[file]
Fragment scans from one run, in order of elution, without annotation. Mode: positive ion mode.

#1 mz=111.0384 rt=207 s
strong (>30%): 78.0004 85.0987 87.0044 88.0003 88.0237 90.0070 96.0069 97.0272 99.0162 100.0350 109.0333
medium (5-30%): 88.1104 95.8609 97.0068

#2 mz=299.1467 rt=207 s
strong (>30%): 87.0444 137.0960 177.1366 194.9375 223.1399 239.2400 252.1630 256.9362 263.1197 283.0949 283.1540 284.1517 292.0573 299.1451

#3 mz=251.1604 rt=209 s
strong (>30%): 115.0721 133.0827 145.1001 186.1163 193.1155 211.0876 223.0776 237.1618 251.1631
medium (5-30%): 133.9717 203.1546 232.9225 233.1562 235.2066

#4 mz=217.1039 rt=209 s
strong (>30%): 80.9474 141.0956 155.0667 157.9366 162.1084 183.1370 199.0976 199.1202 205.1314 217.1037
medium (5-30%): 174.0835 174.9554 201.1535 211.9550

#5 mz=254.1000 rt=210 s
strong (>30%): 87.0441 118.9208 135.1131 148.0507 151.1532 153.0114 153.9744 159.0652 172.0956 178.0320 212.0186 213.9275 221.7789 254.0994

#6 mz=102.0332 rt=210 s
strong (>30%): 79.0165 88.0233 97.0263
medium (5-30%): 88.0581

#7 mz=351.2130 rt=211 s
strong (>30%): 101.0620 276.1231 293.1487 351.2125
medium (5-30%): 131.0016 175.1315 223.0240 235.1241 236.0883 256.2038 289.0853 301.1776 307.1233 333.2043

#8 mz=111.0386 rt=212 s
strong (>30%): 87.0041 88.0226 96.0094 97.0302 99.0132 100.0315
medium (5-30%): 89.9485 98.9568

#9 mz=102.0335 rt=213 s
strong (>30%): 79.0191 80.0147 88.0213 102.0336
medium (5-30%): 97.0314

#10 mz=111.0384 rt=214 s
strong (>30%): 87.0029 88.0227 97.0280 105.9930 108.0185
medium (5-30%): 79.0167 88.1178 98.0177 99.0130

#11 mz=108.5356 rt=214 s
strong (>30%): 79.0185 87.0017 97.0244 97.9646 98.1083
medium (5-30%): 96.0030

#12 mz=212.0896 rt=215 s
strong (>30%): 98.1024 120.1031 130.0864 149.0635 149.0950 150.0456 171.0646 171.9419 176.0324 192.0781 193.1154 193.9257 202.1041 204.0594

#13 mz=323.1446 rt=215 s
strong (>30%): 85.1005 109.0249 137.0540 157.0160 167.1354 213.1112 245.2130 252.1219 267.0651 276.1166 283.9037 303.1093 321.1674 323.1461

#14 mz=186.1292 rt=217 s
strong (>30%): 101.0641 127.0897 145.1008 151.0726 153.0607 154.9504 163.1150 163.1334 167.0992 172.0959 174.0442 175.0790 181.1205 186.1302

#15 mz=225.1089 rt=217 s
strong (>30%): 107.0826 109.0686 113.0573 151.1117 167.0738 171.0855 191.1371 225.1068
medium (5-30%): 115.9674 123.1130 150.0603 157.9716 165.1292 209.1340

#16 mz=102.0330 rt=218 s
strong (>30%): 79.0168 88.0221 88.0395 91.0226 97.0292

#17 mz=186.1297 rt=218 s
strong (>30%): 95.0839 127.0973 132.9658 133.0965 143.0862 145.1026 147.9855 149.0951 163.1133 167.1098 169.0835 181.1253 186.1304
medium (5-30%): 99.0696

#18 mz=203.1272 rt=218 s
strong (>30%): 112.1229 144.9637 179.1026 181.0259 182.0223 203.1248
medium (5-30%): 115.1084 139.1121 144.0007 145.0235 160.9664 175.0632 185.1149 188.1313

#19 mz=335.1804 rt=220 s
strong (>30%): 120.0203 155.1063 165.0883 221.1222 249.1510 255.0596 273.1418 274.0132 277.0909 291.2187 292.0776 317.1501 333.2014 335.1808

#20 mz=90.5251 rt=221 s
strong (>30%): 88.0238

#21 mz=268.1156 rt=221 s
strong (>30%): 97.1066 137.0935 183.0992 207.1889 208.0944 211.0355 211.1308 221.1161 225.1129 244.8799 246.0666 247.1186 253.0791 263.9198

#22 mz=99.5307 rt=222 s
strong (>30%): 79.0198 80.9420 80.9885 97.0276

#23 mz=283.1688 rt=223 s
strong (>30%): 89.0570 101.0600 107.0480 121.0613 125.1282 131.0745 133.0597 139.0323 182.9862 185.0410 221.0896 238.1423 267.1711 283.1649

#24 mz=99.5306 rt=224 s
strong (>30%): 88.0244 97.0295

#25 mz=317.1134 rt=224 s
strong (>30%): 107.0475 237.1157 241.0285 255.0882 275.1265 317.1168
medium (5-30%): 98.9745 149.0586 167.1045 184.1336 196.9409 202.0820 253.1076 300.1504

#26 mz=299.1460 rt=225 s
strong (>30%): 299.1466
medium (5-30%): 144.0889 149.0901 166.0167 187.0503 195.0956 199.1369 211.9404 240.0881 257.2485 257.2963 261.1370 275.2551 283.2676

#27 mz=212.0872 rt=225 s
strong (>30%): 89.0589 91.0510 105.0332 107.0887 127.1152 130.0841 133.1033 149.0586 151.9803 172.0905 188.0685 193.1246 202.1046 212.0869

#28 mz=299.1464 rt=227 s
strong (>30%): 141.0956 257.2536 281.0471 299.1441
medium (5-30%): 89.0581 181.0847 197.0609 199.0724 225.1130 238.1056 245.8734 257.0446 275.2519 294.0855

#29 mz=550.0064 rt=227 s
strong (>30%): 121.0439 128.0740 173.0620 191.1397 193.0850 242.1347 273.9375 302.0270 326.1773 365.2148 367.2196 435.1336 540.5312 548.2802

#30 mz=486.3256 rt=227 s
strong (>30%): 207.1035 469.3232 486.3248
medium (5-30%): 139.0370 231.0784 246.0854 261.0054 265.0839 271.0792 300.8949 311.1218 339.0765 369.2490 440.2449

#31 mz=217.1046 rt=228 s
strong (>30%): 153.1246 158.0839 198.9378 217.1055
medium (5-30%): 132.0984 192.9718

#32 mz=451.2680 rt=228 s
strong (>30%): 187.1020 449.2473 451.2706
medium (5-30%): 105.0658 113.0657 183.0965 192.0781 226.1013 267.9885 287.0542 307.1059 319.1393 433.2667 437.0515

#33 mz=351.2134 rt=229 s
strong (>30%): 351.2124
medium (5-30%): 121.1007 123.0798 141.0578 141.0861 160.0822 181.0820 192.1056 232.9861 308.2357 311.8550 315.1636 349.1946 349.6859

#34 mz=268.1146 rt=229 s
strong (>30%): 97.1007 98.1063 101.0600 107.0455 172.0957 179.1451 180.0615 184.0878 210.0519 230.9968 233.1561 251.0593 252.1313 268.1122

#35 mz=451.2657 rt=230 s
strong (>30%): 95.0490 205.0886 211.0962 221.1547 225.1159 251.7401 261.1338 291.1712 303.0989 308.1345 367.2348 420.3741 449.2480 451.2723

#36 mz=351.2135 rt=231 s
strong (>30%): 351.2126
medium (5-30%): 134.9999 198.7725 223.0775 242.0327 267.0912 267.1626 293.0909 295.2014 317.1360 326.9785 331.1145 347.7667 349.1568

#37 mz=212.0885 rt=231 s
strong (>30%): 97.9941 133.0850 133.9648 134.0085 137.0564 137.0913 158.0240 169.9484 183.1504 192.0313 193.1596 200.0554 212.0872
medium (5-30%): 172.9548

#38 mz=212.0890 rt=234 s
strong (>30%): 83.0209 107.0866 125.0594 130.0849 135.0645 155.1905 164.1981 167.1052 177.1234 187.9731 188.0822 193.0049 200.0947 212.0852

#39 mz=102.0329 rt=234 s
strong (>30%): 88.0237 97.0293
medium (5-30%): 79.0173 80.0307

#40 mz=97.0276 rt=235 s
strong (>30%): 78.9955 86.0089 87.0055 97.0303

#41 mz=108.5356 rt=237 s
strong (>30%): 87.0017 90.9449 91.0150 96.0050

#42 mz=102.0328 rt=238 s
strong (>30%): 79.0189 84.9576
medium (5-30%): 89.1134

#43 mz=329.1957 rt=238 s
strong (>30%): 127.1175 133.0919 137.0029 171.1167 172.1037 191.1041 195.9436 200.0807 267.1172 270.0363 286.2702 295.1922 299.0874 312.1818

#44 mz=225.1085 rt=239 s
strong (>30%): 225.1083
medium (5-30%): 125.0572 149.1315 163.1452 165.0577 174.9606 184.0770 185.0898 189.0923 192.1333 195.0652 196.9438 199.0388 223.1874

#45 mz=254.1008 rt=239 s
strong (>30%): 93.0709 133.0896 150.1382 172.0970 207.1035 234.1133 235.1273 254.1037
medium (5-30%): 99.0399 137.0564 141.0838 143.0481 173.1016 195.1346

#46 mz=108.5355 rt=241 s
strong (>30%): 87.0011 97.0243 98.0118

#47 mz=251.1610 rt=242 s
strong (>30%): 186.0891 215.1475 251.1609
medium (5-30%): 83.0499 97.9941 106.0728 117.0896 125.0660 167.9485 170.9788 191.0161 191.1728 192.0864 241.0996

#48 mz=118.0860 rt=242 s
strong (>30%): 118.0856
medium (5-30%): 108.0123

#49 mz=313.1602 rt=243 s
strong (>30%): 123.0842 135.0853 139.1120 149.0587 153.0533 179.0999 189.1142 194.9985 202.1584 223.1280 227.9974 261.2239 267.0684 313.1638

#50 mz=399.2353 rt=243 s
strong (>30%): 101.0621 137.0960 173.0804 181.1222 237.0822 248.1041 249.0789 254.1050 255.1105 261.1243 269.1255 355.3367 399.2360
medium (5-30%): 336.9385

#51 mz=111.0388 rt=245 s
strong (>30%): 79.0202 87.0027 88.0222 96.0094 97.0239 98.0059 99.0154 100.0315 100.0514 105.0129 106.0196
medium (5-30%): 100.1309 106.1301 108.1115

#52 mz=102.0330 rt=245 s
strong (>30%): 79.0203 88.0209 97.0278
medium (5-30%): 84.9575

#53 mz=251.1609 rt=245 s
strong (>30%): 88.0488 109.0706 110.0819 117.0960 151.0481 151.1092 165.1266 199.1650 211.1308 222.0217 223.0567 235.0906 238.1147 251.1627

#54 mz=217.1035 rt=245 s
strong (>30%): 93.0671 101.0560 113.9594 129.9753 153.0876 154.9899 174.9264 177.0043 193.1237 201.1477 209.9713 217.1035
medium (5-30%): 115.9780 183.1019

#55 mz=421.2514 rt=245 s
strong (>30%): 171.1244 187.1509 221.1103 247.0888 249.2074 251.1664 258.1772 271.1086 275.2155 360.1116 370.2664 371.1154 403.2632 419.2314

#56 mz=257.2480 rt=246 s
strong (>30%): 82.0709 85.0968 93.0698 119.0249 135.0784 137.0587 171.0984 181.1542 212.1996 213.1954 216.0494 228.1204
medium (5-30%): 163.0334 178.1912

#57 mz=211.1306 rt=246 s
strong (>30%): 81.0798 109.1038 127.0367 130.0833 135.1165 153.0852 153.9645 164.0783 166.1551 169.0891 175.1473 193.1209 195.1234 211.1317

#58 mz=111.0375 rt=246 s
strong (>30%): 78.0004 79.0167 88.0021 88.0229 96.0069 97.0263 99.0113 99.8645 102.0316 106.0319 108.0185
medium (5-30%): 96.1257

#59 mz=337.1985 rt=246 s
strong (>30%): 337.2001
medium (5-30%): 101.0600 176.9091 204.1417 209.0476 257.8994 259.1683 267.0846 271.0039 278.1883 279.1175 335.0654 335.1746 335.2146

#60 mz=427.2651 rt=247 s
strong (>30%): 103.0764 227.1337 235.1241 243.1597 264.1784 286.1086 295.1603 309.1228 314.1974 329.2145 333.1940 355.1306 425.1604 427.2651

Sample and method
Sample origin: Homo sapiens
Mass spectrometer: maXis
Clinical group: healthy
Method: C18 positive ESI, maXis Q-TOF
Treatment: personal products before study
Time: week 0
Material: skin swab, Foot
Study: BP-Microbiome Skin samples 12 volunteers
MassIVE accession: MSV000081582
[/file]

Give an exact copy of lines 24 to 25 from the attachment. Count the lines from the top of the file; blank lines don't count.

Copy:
#9 mz=102.0335 rt=213 s
strong (>30%): 79.0191 80.0147 88.0213 102.0336